Syria missile attack kills at least 45 in Damascus suburb

A missile barrage slammed into a suburb of Damascus, killing at least 45 people and wounding many others in the latest government attack on the rebel-held area, opposition activists said Friday.

U.S., Russia and other regional and world powers considering set up of new ceasefire plan

A man carries an injured child as another man gestures at a site hit by missiles fired by Syrian government forces on a busy marketplace in the Douma neighbourhood of Damascus, Syria Friday. (Bassam Khabieh/Reuters)

A missile barrage slammed into a crowded suburb of Damascus, killing at least 45 people and wounding many others in the latest government attack on the rebel-held area, opposition activists said Friday.

The attack came as an international conference aimed at ending the Syrian conflict got underway in Vienna, Austria. With 19 foreign ministers attending, including those from regional powerbrokers Iran and Saudi Arabia, there was cautious hope the meeting would achieve a small breakthrough.

"I am hopeful that we can find a way forward," U.S. Secretary of State John Kerry told reporters, adding: "It is very difficult."

There were conflicting reports about the attack in the suburb of Douma. The Syrian Observatory for Human Rights and the Local Coordination Committess group said government forces fired more than 11 missiles at a market.

The observatory said the attack killed 57 people, while the LCC said at least 40 perished. The different tolls could not immediately be reconciled.

Both organizations and a third Douma-based activist network reported that dozens more were wounded in the mid-morning attack. The third group, the Douma Revolution network, listed the names of 45 people killed.

Opposition group blames Russia

The Syrian National Council, the main Western-backed opposition group in exile, blamed Russian airstrikes for the "massacre" in Douma, which it said killed 55 civilians. It said it was the second deadly attack in the past 24 hours after Russian airstrikes bombed the main hospital in Douma a day earlier.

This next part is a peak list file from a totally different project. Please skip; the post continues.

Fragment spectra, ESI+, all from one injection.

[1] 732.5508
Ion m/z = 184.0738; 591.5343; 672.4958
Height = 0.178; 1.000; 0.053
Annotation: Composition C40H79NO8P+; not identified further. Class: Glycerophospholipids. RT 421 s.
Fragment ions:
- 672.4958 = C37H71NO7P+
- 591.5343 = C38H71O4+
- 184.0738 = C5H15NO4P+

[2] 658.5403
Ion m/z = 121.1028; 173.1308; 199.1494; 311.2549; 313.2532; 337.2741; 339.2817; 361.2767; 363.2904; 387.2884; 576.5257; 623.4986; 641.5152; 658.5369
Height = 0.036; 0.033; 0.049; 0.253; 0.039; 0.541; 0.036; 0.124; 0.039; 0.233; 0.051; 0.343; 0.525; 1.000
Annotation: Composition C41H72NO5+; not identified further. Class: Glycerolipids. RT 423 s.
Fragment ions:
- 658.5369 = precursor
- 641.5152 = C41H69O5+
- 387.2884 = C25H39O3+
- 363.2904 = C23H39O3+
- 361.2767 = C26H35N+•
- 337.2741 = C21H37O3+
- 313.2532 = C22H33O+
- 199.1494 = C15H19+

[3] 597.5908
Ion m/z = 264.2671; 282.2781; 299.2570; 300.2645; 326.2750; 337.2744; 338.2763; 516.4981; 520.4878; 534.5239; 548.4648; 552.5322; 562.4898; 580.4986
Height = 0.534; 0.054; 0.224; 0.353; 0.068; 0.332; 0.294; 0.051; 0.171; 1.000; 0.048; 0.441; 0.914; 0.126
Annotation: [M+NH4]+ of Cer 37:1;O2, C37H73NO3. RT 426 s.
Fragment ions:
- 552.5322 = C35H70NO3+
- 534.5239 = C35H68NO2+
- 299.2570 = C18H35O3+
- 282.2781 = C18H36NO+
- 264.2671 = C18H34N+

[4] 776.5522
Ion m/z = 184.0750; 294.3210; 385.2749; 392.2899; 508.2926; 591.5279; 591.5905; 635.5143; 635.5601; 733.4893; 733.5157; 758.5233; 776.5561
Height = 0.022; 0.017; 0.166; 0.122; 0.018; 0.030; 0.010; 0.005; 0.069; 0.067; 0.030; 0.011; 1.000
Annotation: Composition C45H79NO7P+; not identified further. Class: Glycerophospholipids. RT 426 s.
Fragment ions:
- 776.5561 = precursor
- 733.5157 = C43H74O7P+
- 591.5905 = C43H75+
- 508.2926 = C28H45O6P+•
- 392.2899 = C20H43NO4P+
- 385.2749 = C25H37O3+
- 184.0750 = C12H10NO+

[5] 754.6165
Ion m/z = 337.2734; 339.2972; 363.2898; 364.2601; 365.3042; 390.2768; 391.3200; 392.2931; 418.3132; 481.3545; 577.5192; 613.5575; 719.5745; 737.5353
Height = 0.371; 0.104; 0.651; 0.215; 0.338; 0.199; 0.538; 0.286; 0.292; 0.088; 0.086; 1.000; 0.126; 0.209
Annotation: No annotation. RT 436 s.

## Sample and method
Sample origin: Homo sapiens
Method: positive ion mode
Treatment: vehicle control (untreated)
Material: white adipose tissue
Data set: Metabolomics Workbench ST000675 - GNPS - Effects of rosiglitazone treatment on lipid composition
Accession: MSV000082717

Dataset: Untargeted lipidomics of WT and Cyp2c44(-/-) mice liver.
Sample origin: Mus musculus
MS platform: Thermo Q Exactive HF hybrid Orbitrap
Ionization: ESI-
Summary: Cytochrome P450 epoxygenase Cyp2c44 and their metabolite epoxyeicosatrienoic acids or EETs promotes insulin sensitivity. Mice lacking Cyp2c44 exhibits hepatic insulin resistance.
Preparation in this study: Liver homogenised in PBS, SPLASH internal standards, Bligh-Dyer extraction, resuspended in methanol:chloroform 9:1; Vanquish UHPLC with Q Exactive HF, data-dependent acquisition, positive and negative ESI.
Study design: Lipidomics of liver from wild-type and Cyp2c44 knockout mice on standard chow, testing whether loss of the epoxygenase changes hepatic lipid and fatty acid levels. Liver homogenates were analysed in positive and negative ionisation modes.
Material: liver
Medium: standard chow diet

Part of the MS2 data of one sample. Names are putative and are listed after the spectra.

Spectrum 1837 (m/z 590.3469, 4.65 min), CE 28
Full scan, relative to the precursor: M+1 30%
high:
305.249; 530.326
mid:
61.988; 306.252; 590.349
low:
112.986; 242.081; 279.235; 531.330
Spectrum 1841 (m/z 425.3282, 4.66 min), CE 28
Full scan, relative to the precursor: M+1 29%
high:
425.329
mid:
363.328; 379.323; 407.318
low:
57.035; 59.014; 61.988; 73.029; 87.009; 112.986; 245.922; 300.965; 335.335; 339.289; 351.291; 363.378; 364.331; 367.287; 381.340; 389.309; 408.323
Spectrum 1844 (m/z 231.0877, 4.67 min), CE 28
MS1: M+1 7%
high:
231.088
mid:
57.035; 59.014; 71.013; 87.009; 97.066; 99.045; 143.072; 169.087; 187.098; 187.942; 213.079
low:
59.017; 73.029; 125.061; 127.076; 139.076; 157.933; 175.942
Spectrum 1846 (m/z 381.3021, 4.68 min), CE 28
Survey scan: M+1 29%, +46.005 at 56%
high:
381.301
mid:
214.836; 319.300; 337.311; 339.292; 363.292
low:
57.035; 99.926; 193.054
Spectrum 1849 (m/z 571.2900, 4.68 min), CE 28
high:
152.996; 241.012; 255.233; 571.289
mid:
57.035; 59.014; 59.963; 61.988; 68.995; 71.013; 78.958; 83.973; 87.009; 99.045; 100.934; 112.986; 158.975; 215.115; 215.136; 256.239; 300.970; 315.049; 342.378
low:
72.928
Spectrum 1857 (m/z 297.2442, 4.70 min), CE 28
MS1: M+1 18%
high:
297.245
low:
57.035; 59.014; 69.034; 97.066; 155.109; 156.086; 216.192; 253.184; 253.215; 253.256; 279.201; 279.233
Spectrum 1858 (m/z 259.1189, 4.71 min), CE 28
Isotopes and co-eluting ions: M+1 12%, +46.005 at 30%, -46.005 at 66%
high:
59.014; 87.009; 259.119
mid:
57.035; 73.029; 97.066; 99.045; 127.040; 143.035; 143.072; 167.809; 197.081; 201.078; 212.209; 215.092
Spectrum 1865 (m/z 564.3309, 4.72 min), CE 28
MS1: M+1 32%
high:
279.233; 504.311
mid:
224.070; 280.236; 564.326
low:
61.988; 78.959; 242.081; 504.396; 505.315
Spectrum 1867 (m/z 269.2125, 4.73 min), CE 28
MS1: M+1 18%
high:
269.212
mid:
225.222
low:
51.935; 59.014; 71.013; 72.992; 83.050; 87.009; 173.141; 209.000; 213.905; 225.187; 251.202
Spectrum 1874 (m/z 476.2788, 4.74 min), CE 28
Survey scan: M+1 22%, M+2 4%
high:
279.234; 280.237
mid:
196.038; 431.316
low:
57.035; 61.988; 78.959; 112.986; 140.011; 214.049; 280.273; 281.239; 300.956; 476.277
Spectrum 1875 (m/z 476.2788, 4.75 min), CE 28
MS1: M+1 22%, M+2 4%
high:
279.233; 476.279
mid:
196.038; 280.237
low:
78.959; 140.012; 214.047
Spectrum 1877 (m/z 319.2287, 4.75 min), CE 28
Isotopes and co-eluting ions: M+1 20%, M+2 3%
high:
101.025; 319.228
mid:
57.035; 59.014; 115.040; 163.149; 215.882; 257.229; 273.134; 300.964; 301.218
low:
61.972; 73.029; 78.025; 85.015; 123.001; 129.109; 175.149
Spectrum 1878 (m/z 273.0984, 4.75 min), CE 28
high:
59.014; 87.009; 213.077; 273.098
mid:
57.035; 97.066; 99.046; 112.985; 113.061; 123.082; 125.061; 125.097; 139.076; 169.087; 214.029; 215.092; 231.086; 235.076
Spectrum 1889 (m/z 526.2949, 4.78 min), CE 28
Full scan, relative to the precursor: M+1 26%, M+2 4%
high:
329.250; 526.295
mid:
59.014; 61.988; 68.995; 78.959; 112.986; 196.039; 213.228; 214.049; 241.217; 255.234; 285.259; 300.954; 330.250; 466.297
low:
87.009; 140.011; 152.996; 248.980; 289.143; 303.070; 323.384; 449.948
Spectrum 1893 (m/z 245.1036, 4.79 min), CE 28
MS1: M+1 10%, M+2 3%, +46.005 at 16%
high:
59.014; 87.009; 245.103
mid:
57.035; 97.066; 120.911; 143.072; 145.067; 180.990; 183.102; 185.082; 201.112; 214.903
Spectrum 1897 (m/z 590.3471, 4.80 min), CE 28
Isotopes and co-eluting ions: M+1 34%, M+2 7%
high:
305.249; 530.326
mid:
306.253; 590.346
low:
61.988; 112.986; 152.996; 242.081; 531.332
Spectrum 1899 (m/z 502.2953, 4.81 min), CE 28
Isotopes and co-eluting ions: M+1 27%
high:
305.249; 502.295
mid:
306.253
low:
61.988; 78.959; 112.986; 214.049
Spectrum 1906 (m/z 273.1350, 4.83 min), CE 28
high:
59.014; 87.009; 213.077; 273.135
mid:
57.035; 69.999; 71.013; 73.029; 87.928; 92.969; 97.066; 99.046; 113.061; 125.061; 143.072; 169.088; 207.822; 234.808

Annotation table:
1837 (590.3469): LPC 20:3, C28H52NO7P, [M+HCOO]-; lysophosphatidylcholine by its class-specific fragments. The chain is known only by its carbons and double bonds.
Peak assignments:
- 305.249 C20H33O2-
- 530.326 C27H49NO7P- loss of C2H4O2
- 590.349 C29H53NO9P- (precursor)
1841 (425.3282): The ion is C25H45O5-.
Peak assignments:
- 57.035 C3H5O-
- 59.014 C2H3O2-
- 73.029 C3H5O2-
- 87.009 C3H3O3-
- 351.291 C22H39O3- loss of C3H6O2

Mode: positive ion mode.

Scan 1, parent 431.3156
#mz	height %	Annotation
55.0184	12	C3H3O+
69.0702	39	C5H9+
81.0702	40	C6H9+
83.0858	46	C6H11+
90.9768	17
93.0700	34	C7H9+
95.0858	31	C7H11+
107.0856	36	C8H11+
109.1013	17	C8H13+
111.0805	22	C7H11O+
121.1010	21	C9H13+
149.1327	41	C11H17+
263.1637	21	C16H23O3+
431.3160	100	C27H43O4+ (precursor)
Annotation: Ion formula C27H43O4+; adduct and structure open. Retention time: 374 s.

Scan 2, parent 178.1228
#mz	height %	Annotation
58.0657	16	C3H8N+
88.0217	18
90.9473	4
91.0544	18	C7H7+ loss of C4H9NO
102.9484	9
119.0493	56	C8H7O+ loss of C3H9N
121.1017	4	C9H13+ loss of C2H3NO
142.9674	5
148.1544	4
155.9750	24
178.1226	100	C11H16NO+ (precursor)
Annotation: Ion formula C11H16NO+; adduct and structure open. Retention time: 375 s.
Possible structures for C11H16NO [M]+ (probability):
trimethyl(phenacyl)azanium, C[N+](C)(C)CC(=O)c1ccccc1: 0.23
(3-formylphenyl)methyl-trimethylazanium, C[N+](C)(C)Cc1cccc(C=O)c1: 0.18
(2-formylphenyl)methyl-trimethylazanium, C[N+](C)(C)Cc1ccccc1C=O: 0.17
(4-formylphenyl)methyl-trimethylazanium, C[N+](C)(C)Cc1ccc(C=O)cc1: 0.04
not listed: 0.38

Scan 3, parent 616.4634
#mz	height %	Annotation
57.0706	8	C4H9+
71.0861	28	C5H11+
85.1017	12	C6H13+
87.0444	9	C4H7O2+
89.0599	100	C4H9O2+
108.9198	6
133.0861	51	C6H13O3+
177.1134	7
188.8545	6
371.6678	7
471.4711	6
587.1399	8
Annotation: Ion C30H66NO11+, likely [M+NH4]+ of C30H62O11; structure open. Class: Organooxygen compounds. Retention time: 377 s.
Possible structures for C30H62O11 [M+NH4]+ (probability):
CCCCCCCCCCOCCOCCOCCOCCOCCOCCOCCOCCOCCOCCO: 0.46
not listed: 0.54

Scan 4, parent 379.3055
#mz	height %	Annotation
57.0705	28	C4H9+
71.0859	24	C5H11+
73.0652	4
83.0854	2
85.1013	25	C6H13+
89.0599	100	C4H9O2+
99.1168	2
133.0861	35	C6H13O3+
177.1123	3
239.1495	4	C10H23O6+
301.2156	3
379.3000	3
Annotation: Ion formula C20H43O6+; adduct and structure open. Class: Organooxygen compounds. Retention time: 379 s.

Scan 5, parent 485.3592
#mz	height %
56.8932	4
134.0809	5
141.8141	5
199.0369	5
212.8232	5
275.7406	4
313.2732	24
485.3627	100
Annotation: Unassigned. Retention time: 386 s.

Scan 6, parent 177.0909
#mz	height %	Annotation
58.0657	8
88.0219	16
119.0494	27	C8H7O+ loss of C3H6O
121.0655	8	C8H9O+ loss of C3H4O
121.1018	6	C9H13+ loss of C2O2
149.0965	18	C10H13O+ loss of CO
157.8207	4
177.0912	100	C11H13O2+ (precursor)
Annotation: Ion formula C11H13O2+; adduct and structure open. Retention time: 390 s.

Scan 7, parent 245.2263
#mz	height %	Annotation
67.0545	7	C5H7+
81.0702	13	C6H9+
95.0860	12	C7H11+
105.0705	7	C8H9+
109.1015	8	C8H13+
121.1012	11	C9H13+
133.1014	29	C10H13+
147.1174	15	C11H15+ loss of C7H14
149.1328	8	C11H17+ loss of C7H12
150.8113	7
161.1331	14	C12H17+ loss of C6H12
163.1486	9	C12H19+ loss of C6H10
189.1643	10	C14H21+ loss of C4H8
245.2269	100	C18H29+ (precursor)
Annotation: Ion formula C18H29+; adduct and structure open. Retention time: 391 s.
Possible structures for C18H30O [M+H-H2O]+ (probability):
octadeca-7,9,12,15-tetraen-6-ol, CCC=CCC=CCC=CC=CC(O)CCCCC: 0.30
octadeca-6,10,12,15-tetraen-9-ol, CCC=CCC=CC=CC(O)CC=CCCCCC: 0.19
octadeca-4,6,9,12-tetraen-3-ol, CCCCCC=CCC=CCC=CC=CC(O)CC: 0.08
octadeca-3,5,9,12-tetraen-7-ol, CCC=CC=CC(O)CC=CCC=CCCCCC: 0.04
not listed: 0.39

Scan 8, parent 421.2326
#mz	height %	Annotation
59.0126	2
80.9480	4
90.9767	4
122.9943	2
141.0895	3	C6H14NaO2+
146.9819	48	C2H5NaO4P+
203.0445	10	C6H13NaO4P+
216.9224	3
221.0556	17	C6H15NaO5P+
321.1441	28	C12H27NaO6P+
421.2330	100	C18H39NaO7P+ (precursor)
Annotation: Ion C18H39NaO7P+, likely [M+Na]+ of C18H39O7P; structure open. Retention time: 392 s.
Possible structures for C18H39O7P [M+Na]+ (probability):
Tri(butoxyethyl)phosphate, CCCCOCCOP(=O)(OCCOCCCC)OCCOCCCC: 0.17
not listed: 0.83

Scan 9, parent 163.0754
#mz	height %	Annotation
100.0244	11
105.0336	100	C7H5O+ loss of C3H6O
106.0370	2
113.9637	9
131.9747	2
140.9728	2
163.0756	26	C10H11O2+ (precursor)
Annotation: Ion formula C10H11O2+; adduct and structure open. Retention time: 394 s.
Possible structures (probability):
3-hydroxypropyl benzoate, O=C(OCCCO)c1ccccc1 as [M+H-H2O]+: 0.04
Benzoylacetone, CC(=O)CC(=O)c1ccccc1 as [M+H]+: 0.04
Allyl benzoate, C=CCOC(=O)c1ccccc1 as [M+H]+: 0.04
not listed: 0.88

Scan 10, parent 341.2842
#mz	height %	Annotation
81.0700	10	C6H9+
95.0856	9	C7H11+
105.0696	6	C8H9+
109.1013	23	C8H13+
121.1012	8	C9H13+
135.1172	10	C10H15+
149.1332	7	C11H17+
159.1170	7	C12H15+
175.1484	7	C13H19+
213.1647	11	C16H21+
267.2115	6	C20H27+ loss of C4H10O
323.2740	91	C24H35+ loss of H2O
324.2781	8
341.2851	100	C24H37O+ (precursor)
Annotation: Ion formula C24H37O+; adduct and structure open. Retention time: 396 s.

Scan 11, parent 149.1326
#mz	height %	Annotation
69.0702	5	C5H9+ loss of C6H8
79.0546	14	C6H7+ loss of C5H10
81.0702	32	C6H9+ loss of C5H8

Amateur videos posted on the internet of Friday's attack showed gruesome images of young men sprawled on the ground of what appears to be a market. Pools of blood and flames could be seen as people cried for help.

The sprawling suburb of Douma is a frequent target of deadly government airstrikes and barrel bombs dropped from helicopters. It is home to the Jaysh al-Islam rebel group, also known as Islam Army, which has claimed responsibility in the past for firing rockets on Damascus, the seat of President Bashar Assad's presidency.

Douma has been held by anti-Assad rebels since the early days of Syria's conflict, which began in March 2011 with mostly peaceful protests but escalated into a full-scale civil war after a massive government crackdown. The conflict has claimed more than 250,000 lives and displaced up to a third of Syria's pre-war population.

In Vienna on Friday, the United States, Russia and other regional and world powers were considering a new plan to set up a ceasefire in Syria within the next four to six months, followed by the formation of a transition government featuring President Bashar Assad and opposition members, officials told The Associated Press.

How long Assad could remain in power under the transition was still unclear.

The Western officials said the United States and its partners supported the timetable as a first phase toward ending the 4½-year civil war that has led to the growing terrorist threat of the Islamic State and has sparked a refugee crisis throughout Europe. They said an agreement hadn't yet been reached, but that the 19 countries meeting in Vienna were considering the idea.

The officials, who spoke on condition of anonymity because they weren't authorized to speak publicly on the matter, said that a follow-up meeting was expected as early as next week, with top diplomats possibly returning to Austria's capital.

Broadest gathering yet

The day of discussions included Iran for the first time as well as another key supporter of Assad, Russia, along with many of Washington's most influential Arab and European allies.

Assad's fate was at the centre of discussions. The U.S., Saudi Arabia and others have tempered their earlier calls for Assad's immediate ouster and now say he can remain in office for months as part of a transition if he agrees to resign at the end of the process. Russia and Iran are both providing Assad military assistance and say Syria's leadership shouldn't be dictated by outside forces.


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